Friday, October 7, 2016

What you should do the week before your marathon

I love the fall for so many reasons, and one of them is that marathons are in full swing. So many of my athletes have been training all year for this "A Race," so it is exciting to see what they accomplish. One question I often get from my marathoners is how they should be changing eating the week of the marathon. Here are a few tips to keep in mind during the 7-day countdown:

1. Know the course
I really hope you didn't wait until 7 days out to check the course, but I suppose now is better than race morning. Check the course online so you know where the aid stations are and what they will be handing out at each station. At which mile is the energy gel? Are the products being handed out ones that you have trained with and know you tolerate? If not, you need to come up with a plan B. You shouldn't be using ANY new products on race day. Know the course - and know it as soon as possible.

2. Hydrate, but not how you think
In the 7 days prior, you should be already working hard at hydration. However, don't just hydrate using plain water. Many athletes over-do it with water and end up diluting their electrolyte concentration, which can cause cramping and dehydration on race day. This means that at meals, instead of just plain water, drink milk and juice, which contain electrolytes. Starting 1-2 days out, add additional electrolytes into the hydration mix, through sports drink or electrolyte tabs. This will help buffer your electrolyte levels heading into race day. Finally, I recommend athletes stop all alcohol at least 7 days out because it can be extremely dehydrating, with these and other negative performance effects lasting multiple days after consumption.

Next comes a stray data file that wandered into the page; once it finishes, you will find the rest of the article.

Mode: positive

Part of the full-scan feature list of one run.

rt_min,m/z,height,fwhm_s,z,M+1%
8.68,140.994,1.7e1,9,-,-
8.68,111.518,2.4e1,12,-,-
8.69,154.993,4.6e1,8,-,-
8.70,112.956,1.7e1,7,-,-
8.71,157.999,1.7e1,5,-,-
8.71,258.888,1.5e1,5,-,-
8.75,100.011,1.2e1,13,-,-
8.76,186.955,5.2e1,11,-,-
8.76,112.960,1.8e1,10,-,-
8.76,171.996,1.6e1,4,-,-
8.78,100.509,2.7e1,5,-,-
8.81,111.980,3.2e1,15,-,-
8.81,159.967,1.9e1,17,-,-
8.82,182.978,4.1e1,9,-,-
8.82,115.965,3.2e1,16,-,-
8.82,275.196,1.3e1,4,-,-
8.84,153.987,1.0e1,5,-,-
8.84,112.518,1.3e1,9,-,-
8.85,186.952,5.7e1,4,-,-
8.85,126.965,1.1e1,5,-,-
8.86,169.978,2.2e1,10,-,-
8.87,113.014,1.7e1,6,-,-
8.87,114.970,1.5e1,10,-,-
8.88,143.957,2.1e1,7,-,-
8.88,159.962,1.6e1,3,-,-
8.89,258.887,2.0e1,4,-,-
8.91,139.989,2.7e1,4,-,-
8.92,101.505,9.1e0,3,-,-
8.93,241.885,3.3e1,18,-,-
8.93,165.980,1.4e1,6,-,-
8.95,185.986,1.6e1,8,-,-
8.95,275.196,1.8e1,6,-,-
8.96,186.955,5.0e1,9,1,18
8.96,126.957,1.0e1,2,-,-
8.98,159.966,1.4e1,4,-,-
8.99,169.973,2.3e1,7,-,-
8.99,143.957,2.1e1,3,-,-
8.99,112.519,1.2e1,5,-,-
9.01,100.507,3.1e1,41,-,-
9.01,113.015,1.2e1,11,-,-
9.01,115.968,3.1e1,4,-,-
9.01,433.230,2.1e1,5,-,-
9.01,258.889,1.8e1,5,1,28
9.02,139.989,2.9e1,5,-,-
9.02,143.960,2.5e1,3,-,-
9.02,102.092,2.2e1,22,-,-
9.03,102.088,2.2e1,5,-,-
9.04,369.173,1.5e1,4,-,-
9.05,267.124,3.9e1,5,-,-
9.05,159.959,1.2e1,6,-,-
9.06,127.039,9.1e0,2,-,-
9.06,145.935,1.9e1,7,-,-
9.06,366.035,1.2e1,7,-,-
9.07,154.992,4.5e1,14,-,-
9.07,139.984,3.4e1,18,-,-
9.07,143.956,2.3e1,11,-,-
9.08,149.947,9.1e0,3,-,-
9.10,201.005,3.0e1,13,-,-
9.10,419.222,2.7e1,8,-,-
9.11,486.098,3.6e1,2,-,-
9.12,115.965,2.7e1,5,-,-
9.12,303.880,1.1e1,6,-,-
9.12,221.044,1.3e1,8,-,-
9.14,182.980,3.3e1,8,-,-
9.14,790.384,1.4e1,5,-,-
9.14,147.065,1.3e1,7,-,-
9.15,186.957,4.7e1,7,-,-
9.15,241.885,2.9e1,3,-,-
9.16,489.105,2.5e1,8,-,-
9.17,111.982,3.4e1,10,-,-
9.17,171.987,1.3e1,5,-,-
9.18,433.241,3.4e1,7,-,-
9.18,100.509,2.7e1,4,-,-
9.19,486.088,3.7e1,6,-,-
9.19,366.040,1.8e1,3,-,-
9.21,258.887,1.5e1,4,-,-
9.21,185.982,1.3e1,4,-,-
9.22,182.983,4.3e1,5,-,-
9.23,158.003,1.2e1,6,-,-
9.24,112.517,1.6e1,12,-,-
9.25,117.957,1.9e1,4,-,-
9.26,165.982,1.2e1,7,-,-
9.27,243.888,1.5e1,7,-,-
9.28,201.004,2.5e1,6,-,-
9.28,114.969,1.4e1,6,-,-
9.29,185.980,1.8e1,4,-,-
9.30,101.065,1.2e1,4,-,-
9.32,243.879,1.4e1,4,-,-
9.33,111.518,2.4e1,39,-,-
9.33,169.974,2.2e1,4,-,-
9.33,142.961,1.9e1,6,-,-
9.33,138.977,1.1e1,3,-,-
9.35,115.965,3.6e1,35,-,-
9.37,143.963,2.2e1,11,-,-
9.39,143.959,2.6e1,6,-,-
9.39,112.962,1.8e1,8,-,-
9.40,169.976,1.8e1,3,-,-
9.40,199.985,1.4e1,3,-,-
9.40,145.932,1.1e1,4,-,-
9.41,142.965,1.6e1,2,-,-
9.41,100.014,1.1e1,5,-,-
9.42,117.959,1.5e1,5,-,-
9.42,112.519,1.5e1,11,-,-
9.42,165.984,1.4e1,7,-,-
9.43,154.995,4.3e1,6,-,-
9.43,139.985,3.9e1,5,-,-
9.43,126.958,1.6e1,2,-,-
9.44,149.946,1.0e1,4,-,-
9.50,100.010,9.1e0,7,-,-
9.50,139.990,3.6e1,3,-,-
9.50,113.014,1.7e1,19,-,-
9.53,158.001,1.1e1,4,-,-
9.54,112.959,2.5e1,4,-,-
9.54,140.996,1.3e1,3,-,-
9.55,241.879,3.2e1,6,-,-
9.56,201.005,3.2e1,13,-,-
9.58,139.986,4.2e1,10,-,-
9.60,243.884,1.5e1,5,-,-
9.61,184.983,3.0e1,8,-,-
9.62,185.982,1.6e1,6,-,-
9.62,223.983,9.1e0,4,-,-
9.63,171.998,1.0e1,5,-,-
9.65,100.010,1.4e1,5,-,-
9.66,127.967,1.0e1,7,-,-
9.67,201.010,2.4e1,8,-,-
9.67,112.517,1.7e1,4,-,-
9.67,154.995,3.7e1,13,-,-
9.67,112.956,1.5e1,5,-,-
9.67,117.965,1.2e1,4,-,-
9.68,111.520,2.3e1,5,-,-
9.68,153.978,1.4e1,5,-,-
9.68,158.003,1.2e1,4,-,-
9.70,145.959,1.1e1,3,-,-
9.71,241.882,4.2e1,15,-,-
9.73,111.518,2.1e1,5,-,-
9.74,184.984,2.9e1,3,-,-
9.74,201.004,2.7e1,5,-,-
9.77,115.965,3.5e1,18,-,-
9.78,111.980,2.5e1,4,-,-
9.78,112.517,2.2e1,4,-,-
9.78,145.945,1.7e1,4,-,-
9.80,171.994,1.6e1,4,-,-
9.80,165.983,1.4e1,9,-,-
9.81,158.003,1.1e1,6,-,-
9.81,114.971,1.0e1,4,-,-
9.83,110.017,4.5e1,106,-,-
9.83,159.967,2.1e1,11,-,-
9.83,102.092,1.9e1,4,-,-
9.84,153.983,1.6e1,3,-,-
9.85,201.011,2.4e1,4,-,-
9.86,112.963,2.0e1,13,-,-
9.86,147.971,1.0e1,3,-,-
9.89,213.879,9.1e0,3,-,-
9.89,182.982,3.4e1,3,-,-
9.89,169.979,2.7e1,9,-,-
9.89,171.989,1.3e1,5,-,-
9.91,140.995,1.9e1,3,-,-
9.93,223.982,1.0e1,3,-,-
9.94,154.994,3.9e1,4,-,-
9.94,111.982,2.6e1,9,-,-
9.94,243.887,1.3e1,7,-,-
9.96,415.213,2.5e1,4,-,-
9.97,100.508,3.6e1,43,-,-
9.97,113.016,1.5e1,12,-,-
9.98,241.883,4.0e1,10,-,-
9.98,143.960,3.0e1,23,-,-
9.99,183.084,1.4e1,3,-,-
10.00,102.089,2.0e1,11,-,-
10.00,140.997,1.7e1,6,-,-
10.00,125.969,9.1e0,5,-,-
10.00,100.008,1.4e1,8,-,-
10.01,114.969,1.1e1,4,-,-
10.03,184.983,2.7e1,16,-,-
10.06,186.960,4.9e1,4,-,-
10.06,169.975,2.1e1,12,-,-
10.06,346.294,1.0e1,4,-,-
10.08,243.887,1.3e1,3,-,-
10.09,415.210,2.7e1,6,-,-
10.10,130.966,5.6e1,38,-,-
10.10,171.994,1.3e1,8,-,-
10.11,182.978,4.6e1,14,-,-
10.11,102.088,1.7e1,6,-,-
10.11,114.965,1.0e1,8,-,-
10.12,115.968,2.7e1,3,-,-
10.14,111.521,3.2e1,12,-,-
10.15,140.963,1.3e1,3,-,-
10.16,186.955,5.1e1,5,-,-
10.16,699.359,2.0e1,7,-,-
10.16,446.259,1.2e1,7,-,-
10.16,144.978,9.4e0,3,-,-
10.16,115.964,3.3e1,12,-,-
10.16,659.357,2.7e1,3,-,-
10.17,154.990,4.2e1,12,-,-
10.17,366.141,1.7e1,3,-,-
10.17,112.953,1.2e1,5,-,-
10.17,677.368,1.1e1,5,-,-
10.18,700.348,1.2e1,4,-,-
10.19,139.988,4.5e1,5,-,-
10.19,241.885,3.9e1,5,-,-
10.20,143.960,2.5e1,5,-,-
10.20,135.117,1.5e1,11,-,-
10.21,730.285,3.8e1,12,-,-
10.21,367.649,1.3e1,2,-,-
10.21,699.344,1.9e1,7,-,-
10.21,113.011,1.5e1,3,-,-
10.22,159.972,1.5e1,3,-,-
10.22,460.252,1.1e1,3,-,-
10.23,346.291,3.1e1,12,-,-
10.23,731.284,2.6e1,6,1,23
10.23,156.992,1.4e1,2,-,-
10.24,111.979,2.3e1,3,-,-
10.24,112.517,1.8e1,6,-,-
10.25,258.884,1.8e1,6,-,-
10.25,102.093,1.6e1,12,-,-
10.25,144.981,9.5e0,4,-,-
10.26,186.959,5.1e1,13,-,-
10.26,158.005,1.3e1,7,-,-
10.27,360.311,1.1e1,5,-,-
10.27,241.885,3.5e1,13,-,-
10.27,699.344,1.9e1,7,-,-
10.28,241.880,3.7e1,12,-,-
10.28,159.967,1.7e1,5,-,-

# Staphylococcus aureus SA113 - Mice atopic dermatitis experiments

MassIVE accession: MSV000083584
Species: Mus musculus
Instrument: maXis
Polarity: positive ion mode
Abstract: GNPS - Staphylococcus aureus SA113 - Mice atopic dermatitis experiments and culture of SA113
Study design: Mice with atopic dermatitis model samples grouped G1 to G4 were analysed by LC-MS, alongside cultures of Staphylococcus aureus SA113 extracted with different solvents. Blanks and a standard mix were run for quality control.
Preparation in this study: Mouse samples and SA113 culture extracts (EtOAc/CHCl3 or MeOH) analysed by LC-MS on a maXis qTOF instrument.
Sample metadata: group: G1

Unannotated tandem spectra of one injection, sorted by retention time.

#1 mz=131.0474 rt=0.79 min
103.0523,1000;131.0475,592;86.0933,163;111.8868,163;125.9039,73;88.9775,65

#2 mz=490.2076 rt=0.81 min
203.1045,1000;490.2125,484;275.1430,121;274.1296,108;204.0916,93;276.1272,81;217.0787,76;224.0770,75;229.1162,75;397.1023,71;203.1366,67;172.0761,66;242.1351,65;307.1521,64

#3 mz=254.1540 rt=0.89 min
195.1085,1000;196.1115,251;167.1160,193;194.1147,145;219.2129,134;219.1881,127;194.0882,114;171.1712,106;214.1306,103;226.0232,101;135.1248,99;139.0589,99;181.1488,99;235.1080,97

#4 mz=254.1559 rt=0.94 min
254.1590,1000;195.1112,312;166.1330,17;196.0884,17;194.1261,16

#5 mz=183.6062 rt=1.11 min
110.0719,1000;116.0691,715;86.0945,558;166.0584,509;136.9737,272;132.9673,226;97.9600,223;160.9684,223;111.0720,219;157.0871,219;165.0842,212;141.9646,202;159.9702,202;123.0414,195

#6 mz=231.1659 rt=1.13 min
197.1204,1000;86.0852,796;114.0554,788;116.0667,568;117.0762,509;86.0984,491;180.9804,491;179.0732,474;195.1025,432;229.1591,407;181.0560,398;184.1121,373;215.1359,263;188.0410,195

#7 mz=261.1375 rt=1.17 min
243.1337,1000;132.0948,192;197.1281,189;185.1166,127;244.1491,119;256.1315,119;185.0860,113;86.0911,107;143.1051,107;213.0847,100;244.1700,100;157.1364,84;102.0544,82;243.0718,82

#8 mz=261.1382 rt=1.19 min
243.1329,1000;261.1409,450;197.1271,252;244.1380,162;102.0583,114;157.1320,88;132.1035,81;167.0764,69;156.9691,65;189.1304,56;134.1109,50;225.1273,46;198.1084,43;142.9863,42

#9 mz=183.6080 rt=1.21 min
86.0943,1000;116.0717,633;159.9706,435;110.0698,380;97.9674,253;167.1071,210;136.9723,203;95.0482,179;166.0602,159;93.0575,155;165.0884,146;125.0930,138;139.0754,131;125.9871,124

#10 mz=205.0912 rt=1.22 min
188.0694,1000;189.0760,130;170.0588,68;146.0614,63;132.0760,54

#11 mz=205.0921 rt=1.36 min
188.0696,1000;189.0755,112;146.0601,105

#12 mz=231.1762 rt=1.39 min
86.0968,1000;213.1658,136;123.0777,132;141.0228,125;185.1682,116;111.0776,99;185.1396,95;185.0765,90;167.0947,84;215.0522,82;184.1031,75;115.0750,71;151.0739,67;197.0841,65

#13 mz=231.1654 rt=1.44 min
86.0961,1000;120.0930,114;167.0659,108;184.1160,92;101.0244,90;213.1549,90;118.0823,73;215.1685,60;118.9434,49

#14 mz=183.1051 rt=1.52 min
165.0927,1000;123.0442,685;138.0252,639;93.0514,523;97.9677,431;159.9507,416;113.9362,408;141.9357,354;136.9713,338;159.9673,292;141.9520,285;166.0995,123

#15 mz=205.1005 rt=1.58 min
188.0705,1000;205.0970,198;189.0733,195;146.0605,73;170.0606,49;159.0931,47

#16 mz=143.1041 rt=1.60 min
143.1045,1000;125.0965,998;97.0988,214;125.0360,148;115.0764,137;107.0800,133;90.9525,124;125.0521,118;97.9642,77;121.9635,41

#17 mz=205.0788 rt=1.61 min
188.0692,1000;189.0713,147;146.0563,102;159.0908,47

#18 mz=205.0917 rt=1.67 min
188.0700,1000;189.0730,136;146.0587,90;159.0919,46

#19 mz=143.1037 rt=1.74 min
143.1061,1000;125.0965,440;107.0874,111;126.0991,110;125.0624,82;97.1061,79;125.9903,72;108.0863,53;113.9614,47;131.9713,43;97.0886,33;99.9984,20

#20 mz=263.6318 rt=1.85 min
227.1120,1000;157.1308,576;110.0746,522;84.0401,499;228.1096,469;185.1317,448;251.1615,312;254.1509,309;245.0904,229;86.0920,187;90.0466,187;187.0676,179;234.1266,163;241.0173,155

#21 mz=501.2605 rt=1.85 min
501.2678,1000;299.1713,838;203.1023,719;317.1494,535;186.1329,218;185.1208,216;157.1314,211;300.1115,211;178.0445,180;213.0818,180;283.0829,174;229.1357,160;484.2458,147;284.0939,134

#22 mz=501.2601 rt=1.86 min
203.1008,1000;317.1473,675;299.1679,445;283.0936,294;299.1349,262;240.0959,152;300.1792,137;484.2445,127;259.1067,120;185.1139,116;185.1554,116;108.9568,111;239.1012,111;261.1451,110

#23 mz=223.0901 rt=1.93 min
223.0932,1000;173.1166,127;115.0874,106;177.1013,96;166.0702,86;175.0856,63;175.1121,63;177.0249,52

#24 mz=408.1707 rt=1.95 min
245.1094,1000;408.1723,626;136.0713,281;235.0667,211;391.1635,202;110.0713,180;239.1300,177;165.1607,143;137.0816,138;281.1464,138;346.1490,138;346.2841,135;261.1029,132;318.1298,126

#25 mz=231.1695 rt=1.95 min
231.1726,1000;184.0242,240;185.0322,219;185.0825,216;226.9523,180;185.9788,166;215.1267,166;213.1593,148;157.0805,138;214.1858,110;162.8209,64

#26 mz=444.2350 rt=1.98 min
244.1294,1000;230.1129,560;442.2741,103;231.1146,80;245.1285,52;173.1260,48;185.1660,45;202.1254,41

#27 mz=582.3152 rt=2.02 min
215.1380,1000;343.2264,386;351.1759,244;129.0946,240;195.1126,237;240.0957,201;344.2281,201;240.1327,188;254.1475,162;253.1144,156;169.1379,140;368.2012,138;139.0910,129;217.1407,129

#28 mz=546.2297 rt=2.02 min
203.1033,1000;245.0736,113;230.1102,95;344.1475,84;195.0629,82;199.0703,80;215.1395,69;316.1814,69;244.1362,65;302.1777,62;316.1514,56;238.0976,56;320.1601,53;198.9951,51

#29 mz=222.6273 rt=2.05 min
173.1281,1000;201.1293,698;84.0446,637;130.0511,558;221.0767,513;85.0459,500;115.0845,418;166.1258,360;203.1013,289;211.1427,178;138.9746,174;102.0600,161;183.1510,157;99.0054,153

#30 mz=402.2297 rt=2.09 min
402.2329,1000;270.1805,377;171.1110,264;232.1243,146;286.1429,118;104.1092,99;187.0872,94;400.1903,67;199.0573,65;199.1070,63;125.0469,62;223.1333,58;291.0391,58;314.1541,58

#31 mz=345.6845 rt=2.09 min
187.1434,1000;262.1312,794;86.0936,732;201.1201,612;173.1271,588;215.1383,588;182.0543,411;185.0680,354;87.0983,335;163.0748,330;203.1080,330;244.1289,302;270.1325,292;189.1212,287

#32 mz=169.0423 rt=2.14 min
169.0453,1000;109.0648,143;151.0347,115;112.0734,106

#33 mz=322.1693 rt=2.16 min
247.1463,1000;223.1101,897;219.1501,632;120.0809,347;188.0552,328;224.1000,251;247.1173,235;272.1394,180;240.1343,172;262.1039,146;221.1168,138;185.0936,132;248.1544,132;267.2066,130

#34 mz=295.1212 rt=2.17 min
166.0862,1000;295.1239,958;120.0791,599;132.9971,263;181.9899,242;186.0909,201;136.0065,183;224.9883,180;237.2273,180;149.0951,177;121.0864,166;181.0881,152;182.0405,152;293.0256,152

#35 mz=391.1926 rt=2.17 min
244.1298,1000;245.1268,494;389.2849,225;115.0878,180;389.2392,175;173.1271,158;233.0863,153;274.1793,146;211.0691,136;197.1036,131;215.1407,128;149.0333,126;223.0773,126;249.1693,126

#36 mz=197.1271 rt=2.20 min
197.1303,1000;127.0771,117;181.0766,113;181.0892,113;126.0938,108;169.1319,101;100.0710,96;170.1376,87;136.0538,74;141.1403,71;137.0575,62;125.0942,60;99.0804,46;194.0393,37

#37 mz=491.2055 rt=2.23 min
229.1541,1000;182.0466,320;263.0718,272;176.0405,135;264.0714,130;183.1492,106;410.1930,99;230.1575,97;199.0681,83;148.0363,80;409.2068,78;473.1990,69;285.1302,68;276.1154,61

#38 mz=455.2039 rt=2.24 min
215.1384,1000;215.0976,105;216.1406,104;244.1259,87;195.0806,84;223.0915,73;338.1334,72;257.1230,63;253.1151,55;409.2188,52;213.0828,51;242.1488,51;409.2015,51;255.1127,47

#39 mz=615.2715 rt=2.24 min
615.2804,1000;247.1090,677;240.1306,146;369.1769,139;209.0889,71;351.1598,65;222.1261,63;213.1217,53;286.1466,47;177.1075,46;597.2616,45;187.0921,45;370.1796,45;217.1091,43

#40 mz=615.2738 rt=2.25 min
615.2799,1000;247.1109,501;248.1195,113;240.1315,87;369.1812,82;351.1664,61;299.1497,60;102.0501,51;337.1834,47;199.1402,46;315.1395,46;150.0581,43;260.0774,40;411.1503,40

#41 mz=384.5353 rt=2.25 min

3. Decrease roughage
Beginning 1-2 days out, considering decreasing intake of raw vegetables and whole wheat products. These products are high in fiber, which can cause intestinal upset on race day. Note that some athletes are significantly more sensitive to too much fiber pre-race than others, so practice what works best for you. While some athletes cut out all high fiber foods, others purposely load their pre-race meal with fiber because that is what feels best to them.

4. Stick to what you know
Don't introduce new foods, new liquids, new snacks, new restaurants or new sports products race week or race day. You can wait 7 days to try something new. It isn't worth causing issues on race day.

5. Don't carb up least not how you think. Many athletes believe they should "carb up" by consuming a carbohydrate-loaded meal the night before the race. Instead, carb up by doing the following:
-Starting 3 days out, increase your carbohydrate intake higher than usual, but focus on increasing your intake from fruits and grains vs. sweets.
-Your last high-carb meal should actually be breakfast the day before the race. This will help to assure carb stores in the muscle are high going into race-day, but that you don't feel too heavy on race day itself. Sometimes carb-ing up so close to race time can mean too much water on board (carb is stored with water) and translate into a heavy, slow feeling when running.
-Lunch and dinner the day before the race as well as breakfast on race day should STILL contain carbohydrate, but in your usual amounts.

Follow the above the week of your race, and you will be setting the pace for a great performance!

Your Nutrition Coach,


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